The receiving unit may include voice synthesis means, coupled to the computer and responsive to the local geographic position which generates a voice synthesized local geographic position.
The invention also features an automatic emergency and position indicator system having a trigger, a global positioning system receiver, responsive to the power source, for receiving a plurality of global positioning system satellite signals, a processor, responsive to the global positioning system receiver, for providing global positioning system coordinates from the received global positioning system satellite signals; and a transmitter, responsive to the trigger, for transmitting to a predetermined receiving station the global positioning system coordinates. There is a geographic information system database, remote from the transmitter and coupled to a computer wherein the computer, in response to the global positioning system coordinates and the database, generates a local geographic position. There may be voice synthesis means, remote from the transmitter, coupled to the computer and responsive to the local geographic position for generating a voice synthesized local geographic position.
Therefore, it is an object of the present invention to provide an emergency and position indicator device which automatically transmits emergency and location information to a preselected receiving station without requiring the user to communicate directly with an individual at the receiving station.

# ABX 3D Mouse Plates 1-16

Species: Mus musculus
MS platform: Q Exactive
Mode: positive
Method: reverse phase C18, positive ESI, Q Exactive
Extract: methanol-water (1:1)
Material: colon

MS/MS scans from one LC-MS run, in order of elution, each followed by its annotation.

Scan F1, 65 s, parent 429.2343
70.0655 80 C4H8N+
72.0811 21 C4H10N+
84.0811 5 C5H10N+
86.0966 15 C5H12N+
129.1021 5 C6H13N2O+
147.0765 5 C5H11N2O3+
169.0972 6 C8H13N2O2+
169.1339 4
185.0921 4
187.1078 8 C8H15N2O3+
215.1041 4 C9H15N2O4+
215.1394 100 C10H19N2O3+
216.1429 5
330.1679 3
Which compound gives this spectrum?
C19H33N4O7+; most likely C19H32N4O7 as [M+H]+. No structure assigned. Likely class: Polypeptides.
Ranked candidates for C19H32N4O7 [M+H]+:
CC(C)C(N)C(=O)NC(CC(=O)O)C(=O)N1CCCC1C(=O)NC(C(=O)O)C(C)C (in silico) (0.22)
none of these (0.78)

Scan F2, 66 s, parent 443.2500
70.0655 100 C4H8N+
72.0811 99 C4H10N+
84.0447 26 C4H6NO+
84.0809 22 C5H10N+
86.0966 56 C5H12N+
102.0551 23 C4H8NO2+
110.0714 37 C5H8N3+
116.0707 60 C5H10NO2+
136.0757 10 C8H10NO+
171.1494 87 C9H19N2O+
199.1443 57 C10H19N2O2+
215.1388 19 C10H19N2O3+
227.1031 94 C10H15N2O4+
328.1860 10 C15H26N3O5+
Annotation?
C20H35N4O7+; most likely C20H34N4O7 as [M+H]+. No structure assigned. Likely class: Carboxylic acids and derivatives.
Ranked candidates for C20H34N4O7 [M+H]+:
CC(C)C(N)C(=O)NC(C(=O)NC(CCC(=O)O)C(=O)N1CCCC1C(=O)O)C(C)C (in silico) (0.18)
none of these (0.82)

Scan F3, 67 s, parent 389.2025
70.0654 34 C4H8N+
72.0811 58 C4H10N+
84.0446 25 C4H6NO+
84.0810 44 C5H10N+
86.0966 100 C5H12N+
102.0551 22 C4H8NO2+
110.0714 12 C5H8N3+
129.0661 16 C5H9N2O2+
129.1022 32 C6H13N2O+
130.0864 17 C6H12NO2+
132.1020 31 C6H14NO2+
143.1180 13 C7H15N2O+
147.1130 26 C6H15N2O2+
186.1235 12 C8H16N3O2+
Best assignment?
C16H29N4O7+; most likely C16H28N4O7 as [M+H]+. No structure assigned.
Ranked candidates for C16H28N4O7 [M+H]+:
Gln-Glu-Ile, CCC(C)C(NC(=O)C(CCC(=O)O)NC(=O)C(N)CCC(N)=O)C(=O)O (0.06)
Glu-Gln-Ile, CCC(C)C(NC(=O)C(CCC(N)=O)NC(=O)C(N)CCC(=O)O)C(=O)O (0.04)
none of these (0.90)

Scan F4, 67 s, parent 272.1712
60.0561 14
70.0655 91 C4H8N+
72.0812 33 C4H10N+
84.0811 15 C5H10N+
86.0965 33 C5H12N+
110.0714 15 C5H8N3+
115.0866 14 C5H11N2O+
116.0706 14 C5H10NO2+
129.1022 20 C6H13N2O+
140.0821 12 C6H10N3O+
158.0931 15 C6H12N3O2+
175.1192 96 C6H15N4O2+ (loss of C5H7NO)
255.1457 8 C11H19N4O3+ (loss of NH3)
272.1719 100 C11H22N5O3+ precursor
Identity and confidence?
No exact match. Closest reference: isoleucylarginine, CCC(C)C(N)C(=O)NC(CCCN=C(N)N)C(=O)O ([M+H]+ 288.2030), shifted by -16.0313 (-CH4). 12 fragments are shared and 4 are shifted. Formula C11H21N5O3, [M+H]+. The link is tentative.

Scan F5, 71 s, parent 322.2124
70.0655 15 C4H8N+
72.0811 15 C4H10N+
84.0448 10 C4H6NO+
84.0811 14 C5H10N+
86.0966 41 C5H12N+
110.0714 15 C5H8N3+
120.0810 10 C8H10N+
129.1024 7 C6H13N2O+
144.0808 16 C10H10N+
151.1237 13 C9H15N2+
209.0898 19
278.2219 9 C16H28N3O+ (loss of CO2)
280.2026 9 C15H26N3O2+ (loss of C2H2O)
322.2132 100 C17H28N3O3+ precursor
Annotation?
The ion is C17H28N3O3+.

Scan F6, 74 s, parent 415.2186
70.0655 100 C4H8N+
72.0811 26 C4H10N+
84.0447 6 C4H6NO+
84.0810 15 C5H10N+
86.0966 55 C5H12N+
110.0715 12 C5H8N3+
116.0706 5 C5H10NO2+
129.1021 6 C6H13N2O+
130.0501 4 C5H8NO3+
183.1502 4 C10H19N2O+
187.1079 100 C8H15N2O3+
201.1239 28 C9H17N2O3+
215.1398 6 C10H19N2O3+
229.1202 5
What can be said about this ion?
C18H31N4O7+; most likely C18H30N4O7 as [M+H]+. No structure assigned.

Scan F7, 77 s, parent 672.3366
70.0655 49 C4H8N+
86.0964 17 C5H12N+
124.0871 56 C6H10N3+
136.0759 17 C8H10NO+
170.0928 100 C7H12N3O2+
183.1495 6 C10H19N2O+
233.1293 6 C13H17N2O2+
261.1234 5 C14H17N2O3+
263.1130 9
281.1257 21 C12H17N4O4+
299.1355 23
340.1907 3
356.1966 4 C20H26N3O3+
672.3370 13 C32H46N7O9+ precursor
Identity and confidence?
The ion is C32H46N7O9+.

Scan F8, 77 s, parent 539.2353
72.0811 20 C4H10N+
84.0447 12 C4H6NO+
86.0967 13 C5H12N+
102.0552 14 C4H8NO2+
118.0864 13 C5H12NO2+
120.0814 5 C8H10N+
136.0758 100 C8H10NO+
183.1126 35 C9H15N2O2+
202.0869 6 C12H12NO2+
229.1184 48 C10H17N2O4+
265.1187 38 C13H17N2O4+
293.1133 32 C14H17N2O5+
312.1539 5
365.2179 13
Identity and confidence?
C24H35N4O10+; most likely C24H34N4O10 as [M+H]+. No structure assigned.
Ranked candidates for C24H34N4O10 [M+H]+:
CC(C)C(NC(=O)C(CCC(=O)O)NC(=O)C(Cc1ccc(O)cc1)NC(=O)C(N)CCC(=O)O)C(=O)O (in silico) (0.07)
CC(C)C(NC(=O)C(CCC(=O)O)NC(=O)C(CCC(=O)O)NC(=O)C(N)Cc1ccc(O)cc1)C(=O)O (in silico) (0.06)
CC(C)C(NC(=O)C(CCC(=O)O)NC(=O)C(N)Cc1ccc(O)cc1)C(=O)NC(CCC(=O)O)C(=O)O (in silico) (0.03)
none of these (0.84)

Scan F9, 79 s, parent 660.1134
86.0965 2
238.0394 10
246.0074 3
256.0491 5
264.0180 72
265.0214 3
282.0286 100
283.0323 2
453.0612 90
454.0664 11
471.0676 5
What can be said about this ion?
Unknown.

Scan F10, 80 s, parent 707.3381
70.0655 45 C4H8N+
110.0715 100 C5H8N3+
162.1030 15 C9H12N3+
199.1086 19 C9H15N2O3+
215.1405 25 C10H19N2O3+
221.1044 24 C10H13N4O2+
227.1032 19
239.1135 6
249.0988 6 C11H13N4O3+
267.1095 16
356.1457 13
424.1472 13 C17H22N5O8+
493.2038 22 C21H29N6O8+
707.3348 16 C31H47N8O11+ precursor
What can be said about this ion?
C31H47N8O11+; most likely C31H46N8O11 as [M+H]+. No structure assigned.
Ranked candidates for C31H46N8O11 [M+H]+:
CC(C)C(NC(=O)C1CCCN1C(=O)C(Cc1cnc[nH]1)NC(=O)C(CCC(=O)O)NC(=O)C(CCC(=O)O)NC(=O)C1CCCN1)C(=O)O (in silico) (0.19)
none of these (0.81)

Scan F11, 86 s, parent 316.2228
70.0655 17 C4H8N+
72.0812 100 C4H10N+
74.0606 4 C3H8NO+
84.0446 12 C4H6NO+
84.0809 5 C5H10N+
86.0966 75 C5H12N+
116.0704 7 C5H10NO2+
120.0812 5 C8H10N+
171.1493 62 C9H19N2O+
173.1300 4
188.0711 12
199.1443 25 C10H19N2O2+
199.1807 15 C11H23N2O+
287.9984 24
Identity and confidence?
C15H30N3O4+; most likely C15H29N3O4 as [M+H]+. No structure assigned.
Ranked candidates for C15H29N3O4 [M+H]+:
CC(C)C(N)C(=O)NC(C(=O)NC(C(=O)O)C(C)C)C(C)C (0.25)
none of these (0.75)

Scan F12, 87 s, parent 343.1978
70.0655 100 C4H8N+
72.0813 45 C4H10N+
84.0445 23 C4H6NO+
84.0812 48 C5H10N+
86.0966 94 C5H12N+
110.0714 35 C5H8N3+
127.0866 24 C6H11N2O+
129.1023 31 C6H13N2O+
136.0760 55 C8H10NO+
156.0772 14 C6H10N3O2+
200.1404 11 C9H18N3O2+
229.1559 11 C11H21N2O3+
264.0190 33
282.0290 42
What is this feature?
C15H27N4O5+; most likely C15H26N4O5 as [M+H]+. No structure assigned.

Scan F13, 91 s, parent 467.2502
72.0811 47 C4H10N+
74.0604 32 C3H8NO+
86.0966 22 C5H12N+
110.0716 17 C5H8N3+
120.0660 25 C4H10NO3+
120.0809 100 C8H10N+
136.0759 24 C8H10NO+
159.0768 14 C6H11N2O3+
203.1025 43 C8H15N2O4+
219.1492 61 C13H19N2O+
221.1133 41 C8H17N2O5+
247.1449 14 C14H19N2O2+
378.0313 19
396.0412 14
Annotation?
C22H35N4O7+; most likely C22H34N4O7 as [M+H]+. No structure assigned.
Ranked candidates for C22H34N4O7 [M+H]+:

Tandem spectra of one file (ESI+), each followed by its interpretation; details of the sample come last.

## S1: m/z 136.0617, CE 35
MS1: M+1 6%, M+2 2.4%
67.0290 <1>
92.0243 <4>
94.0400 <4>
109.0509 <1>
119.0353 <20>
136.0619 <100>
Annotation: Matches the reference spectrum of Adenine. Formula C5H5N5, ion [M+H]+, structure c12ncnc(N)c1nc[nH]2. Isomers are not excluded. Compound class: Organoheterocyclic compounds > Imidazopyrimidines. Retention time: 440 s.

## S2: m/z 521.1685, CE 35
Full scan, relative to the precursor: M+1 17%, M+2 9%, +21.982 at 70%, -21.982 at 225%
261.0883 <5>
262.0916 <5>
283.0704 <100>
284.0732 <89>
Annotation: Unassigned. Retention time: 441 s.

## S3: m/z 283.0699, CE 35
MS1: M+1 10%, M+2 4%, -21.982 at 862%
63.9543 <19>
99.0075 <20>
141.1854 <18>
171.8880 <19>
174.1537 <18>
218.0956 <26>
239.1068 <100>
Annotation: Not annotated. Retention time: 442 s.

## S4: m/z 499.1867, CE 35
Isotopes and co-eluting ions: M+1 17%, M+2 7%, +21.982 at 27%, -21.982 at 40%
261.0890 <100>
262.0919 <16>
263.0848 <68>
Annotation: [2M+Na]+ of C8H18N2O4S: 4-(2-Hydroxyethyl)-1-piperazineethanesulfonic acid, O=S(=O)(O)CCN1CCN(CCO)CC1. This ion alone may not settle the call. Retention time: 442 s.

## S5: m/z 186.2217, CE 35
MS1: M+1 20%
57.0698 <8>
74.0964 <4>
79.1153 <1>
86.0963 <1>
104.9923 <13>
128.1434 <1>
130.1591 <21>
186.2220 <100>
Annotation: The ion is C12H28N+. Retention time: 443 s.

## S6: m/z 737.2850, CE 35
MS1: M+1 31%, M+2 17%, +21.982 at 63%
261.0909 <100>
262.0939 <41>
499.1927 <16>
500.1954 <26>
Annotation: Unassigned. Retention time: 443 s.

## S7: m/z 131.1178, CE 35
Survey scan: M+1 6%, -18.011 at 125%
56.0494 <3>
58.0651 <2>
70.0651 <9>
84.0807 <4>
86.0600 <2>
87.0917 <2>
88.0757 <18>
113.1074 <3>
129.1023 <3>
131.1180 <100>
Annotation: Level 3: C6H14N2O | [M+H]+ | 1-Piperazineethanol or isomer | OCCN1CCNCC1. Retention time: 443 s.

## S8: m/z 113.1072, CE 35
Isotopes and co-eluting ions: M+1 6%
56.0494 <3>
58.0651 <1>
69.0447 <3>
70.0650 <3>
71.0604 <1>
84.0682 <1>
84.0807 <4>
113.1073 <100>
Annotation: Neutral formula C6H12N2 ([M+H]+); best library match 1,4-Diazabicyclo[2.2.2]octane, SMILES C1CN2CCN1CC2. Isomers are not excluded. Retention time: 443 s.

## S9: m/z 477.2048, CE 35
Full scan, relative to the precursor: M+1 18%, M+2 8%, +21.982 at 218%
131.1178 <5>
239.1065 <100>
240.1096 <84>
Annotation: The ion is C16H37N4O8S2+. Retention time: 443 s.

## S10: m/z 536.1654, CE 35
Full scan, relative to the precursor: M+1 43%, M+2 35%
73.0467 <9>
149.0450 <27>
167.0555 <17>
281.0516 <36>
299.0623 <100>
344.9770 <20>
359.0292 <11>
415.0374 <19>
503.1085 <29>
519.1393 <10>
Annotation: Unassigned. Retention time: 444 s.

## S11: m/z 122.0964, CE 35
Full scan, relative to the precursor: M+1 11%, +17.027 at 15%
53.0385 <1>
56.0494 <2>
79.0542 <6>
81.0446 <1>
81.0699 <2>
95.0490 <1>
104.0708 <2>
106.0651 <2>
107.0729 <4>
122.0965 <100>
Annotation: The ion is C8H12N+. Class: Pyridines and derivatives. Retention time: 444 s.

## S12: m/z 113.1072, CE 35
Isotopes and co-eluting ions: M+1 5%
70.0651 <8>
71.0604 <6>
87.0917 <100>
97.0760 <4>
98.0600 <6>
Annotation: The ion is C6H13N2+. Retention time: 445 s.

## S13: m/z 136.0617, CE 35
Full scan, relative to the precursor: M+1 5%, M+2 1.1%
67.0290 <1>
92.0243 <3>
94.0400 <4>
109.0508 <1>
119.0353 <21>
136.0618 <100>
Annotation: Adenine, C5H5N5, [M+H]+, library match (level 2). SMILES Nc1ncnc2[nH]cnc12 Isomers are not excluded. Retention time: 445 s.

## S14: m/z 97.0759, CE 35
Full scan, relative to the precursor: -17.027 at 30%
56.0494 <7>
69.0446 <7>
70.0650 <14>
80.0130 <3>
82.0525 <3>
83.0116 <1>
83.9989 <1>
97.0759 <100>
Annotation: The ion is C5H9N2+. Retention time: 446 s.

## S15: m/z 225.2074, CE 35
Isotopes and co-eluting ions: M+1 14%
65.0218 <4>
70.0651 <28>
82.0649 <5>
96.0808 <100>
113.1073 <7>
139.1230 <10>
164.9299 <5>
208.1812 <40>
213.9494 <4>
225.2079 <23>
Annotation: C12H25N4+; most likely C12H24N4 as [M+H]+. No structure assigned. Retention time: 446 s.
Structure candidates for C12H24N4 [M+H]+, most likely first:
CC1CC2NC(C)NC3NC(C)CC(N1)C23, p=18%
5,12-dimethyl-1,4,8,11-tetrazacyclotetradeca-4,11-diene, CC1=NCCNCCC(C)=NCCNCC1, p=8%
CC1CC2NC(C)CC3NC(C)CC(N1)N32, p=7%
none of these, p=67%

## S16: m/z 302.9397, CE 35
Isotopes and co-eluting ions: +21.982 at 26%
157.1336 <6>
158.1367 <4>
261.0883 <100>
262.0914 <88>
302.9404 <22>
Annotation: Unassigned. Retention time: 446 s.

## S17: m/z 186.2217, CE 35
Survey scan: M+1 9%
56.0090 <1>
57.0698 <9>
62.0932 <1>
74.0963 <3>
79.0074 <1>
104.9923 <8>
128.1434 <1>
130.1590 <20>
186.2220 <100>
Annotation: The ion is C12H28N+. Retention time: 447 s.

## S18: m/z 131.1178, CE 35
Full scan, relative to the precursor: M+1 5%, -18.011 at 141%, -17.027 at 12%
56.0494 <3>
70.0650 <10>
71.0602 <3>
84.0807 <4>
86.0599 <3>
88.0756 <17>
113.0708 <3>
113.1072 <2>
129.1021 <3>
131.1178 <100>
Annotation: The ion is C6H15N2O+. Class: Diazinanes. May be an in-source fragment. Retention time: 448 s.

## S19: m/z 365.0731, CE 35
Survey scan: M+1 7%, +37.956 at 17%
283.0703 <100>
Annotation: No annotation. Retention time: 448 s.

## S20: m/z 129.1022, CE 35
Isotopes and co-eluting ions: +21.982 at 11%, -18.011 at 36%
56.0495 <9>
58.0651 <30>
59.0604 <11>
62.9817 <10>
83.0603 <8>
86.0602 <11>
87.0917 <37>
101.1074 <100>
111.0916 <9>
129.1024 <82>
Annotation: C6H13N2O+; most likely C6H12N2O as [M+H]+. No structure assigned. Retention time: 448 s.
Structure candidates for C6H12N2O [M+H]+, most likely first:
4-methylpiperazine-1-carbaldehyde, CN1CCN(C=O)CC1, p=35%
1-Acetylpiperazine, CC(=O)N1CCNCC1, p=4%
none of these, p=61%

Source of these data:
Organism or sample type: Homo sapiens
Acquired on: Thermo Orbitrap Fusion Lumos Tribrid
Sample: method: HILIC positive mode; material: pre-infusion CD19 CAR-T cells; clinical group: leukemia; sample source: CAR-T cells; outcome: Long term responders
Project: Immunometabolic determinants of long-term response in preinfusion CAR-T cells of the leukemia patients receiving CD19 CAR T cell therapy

It is another object of the present invention to provide such an emergency and position indicator which provides the information which is auditorily intelligible to an individual at the receiving station.
It is another object of the present invention to provide such an emergency and position indicator which provides location information to the receiving individual based on local geographic information.
It is another object of the present invention to provide such an emergency and position indicator which does not require special equipment at the receiving end to interpret the location information.
It is still another object of the present invention to provide such an emergency and position indicator which provides updated location information if the user moves from the point where the contact was initiated.
It is still another object of the present invention to provide such an emergency and position indicator which can be covertly activated.
It is yet another object of the present invention to provide such an emergency and position indicator which is small and compact.
Having stated some of the objects of the invention hereinabove, other objects will become evident as the description proceeds when taken in connection with the accompanying drawings as best described hereinbelow.
FIG. 1 is a schematic block diagram of the emergency and position indicator according to the present invention;
FIG. 2 is a schematic block diagram, similar to FIG. 1, in which the geographical information database and voice synthesis are remote from the emergency and position indicator;